Response #1

Although quantitative risk calculations are completed to estimate health risks, it is not the intentof the Public Health Assessment to provide detailed documentation. The increased cancer riskswere estimated for the Batavia Landfill site by using site-specific information on exposure levelsfor each contaminant of concern and interpreting the exposure using cancer potency estimatesderived by the US EPA or, in some cases, by the NYS DOH. The following qualitative rankingof cancer estimates, developed by the NYS DOH, was then used to rank the risk from very low tovery high. For example, if the qualitative descriptor was "low", then the excess lifetime cancerrisk from that exposure fell in the range of greater than one per million to less than one per tenthousand. Other qualitative descriptors are listed below:

Excess Lifetime Cancer Risk
Risk Ratio Qualitative Descriptor
equal to or less than one per million very low
greater than one per million to less than one per ten thousand low
one per ten thousand to less than one per thousand moderate
one per thousand to less than one per ten high
equal to or greater than one per ten very high

Contamination of a number of private wells near the Batavia Landfill site was first detected in1985. Prior to 1985, it is not known for how long or at what levels residents with private wellswere exposed to contaminants in their drinking water. Since 1989, one only sample taken from aprivate well contained VOCs at levels exceeding NYS DOH's drinking water standards. Sincethe Batavia Landfill site was opened in 1968, the estimated maximum period of time duringwhich the private wells were contaminated with VOCs at levels above drinking water standardsis about 21 years.

Both trichloroethene and methylene chloride have caused cancer in laboratory animals and arepotential human carcinogens. The estimated increased cancer risk for exposure to the highestlevel of trichloroethene (20 mcg/L) is in the low range (greater than one per million to less thanone per ten thousand) for exposure periods ranging from about 5 to 21 years. For exposure to thehighest level of methylene chloride (10 mcg/L), the estimated increased cancer risk falls in thelow range for exposure periods of about 16 years or more. The levels of these volatile organiccontaminants in residential private wells prior to 1985 are not known and could have been less orgreater than 20 mcg/L and 10 mcg/L for trichloroethene and methylene chloride, respectively.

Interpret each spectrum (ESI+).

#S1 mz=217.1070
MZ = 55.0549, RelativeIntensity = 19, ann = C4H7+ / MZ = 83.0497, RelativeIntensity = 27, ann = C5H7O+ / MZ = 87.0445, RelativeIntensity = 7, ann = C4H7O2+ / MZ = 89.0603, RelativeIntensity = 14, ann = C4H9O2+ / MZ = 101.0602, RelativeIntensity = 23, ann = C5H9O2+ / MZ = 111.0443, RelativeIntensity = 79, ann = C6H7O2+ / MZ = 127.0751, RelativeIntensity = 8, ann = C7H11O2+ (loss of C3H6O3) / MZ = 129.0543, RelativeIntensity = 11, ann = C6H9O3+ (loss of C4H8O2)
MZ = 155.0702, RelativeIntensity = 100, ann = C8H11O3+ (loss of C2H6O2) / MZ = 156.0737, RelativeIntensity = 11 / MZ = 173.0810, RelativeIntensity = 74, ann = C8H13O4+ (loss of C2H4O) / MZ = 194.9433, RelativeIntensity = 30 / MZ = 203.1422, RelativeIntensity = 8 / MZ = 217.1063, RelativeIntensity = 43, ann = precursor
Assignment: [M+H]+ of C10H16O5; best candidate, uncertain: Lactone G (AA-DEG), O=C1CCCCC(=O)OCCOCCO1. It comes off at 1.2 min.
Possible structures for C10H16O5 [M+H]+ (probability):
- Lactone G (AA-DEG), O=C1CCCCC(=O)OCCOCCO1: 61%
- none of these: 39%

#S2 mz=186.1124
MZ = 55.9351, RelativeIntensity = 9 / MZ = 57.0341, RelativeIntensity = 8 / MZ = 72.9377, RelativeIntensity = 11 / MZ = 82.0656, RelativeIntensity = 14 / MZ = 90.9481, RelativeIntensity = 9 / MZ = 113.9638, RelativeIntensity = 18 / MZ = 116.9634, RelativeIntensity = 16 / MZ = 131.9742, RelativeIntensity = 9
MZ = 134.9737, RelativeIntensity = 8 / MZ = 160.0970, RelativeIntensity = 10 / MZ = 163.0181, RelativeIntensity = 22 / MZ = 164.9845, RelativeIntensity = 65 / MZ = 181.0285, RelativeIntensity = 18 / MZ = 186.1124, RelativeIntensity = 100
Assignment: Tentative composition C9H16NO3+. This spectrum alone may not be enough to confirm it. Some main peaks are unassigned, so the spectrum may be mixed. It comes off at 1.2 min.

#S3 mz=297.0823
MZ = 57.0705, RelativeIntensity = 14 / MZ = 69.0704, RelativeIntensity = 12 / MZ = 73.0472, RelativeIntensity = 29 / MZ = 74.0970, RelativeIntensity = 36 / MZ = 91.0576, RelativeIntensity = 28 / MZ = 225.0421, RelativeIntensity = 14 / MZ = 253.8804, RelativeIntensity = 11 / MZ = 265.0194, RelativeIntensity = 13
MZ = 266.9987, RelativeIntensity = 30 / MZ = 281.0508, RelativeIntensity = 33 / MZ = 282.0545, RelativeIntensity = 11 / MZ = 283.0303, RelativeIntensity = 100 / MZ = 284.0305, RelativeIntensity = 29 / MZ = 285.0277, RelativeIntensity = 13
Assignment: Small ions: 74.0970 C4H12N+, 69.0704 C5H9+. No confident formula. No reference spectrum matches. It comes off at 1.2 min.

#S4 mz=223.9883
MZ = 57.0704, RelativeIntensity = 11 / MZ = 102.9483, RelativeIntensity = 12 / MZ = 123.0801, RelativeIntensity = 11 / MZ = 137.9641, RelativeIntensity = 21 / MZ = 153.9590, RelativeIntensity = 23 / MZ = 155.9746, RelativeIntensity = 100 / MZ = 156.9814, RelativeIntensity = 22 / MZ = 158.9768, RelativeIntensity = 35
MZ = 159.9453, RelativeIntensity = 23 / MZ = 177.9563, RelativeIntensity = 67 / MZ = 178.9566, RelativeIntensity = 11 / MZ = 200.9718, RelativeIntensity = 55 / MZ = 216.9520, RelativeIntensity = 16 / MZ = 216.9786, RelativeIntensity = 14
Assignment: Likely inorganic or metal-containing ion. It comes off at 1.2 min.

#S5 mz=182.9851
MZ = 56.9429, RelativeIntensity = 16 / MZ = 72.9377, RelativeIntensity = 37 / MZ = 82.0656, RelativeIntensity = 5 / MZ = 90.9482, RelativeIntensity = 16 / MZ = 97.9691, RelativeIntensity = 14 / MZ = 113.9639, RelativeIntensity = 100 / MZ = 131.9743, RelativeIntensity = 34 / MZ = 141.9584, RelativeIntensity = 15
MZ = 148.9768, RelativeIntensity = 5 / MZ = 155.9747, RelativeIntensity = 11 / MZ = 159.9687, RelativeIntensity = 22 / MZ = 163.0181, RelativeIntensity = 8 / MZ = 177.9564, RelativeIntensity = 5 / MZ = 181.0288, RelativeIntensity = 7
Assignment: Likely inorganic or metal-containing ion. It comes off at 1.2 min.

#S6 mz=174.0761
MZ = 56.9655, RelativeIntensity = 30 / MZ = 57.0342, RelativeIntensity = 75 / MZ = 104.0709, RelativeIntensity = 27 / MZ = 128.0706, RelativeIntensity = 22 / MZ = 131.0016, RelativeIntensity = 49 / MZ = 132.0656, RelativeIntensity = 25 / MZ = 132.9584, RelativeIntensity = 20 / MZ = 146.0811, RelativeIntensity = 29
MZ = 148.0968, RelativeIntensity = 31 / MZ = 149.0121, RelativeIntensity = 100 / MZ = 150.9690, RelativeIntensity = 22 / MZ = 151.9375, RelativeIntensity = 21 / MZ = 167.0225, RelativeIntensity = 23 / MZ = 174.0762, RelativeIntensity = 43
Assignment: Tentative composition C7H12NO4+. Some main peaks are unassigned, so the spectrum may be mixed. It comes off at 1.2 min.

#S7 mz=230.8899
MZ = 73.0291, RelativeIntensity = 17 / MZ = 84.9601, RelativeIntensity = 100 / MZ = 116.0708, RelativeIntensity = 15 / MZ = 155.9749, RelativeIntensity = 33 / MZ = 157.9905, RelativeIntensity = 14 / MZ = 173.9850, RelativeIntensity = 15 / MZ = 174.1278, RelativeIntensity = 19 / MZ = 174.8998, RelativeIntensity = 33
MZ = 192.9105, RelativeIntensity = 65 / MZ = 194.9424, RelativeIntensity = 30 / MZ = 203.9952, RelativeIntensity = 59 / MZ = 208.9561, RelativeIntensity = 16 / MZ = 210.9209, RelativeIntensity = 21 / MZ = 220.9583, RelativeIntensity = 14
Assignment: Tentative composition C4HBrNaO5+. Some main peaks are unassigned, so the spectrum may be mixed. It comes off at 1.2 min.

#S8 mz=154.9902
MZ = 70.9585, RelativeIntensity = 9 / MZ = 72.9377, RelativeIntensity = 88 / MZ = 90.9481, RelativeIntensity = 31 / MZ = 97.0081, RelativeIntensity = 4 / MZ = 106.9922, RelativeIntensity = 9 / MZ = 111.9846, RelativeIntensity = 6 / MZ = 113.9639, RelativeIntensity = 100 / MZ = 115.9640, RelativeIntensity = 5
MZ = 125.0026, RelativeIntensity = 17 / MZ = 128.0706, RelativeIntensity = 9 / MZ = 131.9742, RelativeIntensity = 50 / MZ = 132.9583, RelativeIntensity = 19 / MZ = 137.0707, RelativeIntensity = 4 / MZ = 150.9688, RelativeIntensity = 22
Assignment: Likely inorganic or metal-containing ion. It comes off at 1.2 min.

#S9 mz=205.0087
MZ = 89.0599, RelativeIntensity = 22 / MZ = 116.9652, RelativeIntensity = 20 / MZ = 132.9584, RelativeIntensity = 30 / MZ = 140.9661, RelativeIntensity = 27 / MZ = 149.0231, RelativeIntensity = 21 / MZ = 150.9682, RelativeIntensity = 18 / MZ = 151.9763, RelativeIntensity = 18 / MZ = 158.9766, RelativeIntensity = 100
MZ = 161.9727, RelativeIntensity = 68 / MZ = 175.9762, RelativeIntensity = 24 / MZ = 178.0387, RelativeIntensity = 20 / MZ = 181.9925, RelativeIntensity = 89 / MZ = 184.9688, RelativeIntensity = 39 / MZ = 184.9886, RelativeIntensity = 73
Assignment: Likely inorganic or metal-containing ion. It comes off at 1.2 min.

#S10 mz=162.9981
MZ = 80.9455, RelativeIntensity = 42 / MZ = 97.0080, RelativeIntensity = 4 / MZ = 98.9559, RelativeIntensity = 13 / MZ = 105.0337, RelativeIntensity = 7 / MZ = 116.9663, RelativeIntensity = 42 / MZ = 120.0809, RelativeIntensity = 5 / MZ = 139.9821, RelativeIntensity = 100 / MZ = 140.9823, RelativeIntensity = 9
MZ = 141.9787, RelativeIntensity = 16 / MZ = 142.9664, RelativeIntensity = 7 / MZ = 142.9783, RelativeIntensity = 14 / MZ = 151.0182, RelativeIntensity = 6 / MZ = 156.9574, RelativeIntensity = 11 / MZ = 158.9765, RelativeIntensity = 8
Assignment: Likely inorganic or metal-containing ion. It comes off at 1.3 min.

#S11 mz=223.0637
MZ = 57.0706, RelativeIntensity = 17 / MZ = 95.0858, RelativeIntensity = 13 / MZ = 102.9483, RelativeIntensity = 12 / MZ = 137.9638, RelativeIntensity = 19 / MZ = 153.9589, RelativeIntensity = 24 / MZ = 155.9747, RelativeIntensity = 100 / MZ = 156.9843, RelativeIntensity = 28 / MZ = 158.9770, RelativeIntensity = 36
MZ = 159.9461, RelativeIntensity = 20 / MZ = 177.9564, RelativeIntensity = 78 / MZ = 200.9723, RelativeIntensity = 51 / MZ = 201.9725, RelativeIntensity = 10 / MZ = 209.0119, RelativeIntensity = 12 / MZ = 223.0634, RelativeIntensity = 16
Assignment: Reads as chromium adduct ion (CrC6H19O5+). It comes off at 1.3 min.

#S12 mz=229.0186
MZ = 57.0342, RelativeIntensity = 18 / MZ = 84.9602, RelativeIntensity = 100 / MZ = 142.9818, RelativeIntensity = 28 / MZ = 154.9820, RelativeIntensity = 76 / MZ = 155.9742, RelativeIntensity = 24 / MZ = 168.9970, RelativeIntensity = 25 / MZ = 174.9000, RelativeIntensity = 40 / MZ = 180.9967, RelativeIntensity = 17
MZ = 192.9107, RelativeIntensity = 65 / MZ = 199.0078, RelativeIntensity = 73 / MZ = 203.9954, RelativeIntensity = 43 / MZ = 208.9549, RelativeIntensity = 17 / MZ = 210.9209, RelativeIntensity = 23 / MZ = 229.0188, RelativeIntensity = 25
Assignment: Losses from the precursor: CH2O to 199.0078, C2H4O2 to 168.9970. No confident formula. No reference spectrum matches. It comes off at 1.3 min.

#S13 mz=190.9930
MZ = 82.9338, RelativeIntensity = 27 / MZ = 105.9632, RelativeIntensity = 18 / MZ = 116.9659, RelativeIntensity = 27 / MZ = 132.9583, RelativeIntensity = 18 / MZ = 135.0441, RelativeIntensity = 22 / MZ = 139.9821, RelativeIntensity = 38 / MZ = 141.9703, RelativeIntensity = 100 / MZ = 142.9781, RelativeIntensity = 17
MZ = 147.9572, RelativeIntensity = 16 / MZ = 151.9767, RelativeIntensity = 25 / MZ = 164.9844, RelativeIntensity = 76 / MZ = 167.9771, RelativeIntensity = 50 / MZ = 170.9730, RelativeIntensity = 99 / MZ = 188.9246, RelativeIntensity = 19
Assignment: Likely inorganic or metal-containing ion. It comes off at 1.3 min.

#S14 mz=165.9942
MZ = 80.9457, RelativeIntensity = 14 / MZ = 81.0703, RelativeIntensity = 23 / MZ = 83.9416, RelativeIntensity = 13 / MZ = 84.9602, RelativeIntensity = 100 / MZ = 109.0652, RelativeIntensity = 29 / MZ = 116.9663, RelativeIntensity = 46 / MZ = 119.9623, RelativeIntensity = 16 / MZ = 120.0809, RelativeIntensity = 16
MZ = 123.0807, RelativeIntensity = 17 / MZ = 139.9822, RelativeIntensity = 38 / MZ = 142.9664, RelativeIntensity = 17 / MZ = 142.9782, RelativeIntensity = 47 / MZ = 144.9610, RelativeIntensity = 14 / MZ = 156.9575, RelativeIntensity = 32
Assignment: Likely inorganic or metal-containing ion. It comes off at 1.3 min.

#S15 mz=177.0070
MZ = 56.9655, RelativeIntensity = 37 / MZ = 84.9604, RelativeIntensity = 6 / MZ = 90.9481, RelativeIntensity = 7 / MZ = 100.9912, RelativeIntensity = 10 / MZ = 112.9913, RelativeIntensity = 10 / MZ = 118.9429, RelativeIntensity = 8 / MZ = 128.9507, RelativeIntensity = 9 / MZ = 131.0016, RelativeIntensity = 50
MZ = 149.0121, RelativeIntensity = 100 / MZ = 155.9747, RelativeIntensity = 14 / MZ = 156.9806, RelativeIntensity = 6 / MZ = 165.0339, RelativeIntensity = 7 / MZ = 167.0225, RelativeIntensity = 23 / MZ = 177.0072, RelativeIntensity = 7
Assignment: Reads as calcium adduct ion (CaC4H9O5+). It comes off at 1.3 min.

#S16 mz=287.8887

For noncarcinogenic health risks, the contaminant intake was estimated using exposureassumptions for conditions at the Batavia Landfill site. This dose was then compared to a riskreference dose (estimated daily intake of a chemical that is likely to be without an appreciablerisk of health effects) developed by the US EPA, ATSDR and/or NYS DOH. The resulting ratiowas then compared to the following qualitative scale of health risk:

Qualitative Descriptions for
Noncarcinogenic Health Risks
Ratio of Estimated Contaminant
Intake to Risk Reference Dose
Qualitative
Descriptor
equal to or less than the risk reference dose minimal
greater than one to five times the risk reference dose low
greater than five to ten times the risk reference dose moderate
greater than ten times the risk reference dose high

As a rule, the greater the ratio of the estimated contaminant intake to the risk reference dose, thegreater the level of concern. A ratio equal to or less than one is considered a minimal increase inrisk.

For past exposures to each of the VOCs in private wells (trichloroethene, methylene chloride and1,1,1-trichloroethane), the ratio of the level of contaminant to the risk reference dose of thatcontaminant was less than one. Therefore the risk of noncarcinogenic effects from pastexposures to each of these contaminants is considered minimal. The risk for noncarcinogeniceffects from exposure to these VOCs, reported as low in the Public Health Assessment for theBatavia landfill site, has been corrected to indicate that it is minimal.